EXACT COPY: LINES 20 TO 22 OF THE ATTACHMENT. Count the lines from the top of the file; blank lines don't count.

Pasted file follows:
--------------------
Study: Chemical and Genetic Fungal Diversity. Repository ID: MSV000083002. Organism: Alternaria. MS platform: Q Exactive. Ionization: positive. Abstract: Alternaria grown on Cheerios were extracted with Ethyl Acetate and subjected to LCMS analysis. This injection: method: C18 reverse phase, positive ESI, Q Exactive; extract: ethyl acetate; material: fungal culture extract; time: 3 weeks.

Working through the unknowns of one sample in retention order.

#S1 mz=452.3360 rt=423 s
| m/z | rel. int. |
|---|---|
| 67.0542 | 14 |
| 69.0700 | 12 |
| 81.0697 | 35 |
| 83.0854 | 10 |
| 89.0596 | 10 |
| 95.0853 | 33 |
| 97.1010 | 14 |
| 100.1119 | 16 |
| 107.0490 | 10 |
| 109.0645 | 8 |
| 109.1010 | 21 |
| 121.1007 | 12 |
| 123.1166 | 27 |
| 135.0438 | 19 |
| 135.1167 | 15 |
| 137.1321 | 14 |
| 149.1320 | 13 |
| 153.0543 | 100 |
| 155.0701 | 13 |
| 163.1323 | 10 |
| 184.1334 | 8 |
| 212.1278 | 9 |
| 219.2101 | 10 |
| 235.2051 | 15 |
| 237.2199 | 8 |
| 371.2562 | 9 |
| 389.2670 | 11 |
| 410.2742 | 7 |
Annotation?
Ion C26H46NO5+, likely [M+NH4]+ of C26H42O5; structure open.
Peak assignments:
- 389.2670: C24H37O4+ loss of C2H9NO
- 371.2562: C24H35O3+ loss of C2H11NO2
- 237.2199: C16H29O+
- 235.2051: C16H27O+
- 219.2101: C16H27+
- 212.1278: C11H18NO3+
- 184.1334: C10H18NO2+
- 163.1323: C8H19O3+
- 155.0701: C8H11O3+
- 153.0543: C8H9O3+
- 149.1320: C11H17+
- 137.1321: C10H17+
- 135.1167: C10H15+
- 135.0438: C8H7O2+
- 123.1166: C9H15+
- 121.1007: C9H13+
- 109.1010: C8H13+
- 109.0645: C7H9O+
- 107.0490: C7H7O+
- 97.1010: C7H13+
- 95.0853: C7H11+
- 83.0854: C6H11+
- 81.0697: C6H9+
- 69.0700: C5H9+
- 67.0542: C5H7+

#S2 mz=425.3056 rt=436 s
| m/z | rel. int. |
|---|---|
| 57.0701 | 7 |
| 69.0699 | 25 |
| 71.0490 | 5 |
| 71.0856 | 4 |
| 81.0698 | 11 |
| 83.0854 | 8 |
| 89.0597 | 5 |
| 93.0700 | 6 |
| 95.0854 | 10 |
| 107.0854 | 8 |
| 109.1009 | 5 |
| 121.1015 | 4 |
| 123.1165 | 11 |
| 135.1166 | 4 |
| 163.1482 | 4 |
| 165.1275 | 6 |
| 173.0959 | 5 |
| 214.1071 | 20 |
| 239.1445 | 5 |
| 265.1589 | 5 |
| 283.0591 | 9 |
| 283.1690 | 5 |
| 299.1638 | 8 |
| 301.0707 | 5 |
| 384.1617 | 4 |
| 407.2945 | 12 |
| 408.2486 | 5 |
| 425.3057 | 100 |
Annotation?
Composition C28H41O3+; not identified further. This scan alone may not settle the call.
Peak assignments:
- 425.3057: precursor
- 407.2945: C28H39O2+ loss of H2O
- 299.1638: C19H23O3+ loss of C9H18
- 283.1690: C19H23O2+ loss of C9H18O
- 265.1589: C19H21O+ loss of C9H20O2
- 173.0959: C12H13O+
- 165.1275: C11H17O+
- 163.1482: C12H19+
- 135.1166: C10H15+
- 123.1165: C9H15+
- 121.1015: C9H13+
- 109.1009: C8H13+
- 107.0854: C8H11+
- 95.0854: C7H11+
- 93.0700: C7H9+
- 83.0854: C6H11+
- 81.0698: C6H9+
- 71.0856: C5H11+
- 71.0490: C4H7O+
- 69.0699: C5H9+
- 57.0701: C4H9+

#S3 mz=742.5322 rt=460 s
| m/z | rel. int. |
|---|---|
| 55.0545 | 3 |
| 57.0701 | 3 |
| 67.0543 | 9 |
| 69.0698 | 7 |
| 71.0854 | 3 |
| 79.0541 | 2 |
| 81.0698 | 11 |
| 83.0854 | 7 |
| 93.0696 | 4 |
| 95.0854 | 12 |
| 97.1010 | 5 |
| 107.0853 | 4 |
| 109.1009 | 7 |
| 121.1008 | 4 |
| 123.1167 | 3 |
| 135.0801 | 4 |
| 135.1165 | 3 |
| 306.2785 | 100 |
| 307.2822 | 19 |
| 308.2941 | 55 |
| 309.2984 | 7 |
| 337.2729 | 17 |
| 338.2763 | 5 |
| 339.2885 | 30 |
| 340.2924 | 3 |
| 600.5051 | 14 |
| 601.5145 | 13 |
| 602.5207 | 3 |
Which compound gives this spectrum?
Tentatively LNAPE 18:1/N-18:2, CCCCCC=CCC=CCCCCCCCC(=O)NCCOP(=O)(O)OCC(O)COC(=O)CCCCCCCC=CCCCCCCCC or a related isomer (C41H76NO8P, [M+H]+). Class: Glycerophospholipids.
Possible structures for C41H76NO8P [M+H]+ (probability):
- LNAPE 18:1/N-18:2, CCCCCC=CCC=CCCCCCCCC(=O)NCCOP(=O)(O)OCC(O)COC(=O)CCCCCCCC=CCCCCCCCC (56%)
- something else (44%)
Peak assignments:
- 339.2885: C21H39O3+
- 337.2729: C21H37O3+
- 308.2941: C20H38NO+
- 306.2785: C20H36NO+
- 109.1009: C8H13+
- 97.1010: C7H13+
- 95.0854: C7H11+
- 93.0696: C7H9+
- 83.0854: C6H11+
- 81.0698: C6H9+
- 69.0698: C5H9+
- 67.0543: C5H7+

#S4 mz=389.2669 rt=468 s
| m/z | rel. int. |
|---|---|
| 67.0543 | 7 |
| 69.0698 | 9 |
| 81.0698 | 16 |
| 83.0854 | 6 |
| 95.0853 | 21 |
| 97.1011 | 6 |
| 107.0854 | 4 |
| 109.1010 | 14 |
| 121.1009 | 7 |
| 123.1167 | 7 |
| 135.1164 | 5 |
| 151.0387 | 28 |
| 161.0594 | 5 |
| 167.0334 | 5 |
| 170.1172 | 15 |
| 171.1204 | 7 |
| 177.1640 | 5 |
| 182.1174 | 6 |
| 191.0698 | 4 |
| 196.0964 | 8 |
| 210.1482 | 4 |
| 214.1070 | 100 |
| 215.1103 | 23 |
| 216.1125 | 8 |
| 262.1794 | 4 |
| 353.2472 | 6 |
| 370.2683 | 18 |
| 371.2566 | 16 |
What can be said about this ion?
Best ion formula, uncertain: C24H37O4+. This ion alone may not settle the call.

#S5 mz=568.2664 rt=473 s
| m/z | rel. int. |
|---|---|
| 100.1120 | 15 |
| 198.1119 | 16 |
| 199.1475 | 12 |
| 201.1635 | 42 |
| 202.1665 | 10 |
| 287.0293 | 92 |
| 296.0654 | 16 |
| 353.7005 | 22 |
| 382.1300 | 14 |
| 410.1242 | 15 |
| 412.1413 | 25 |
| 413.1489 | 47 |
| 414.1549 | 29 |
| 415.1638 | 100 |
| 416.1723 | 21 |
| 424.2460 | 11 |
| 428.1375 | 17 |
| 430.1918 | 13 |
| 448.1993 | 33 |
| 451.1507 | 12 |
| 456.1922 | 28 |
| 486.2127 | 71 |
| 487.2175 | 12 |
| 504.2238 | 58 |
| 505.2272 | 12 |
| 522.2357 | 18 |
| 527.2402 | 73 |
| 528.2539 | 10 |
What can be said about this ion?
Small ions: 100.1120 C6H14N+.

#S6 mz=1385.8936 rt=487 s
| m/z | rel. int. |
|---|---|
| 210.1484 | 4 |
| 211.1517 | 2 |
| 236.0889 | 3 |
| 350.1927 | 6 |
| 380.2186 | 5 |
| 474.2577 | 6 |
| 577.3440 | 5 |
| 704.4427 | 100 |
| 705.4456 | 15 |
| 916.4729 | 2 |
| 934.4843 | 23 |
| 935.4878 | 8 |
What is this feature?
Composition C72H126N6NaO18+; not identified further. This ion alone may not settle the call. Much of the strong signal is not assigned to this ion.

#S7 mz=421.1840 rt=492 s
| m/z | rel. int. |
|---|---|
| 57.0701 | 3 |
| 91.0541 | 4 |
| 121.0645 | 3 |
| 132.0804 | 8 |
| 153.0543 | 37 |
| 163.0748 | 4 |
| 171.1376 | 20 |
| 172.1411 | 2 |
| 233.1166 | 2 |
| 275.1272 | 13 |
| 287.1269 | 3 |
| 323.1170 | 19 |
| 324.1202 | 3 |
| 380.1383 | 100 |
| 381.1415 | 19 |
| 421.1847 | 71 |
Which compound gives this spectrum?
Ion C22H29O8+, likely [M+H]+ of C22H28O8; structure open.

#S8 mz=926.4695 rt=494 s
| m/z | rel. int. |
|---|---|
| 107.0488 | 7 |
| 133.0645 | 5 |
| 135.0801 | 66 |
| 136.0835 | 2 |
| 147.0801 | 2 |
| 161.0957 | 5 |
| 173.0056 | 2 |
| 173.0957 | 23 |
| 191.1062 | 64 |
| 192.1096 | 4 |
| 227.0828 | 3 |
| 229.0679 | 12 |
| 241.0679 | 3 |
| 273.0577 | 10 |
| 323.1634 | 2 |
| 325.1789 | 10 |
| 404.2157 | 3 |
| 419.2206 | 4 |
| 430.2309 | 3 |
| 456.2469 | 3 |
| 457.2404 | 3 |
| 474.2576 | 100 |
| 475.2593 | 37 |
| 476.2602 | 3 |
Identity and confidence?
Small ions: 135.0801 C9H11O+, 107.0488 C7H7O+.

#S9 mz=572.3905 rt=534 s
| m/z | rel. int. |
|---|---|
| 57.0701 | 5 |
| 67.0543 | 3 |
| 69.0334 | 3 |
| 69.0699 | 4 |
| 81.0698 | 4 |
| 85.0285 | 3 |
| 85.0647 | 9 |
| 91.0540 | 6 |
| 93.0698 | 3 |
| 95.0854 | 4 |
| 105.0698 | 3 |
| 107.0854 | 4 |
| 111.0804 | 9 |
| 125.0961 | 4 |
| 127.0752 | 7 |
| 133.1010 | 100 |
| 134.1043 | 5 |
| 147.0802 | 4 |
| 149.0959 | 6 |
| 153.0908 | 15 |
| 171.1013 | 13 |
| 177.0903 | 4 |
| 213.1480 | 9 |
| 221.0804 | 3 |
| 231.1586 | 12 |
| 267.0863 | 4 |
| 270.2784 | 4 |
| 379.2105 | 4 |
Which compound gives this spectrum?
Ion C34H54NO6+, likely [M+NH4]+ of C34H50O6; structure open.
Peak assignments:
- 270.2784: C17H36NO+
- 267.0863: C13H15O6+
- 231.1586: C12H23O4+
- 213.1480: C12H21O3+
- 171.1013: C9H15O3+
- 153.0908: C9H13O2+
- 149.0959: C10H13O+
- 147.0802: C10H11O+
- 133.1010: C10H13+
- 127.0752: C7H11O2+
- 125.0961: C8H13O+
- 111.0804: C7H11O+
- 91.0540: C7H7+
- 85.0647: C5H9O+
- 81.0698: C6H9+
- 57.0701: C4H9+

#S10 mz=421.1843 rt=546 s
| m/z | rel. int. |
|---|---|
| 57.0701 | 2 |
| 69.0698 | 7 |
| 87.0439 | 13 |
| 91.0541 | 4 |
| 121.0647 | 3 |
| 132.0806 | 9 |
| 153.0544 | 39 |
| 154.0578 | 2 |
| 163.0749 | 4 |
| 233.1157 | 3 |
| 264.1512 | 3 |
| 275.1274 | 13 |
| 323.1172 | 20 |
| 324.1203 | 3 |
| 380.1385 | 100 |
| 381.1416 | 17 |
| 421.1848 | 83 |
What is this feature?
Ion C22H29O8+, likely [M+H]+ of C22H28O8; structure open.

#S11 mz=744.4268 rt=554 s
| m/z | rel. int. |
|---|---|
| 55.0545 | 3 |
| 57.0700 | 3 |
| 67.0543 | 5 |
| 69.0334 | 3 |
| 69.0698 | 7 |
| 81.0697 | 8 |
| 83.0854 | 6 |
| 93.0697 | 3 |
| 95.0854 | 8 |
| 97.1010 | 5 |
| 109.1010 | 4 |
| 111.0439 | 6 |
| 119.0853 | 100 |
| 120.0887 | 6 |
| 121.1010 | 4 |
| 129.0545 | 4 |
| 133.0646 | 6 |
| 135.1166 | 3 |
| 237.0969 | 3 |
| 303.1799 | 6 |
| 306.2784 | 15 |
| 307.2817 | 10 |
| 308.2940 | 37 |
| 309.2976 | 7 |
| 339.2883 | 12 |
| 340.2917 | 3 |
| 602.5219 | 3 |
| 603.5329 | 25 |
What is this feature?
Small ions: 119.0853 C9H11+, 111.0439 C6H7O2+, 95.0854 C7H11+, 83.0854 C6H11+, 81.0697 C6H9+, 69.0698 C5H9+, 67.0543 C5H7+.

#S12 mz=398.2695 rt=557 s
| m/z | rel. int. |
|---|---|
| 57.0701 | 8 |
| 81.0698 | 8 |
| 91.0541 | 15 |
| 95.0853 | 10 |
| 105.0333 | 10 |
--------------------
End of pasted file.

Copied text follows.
| 135.1167 | 15 |
| 137.1321 | 14 |
| 149.1320 | 13 |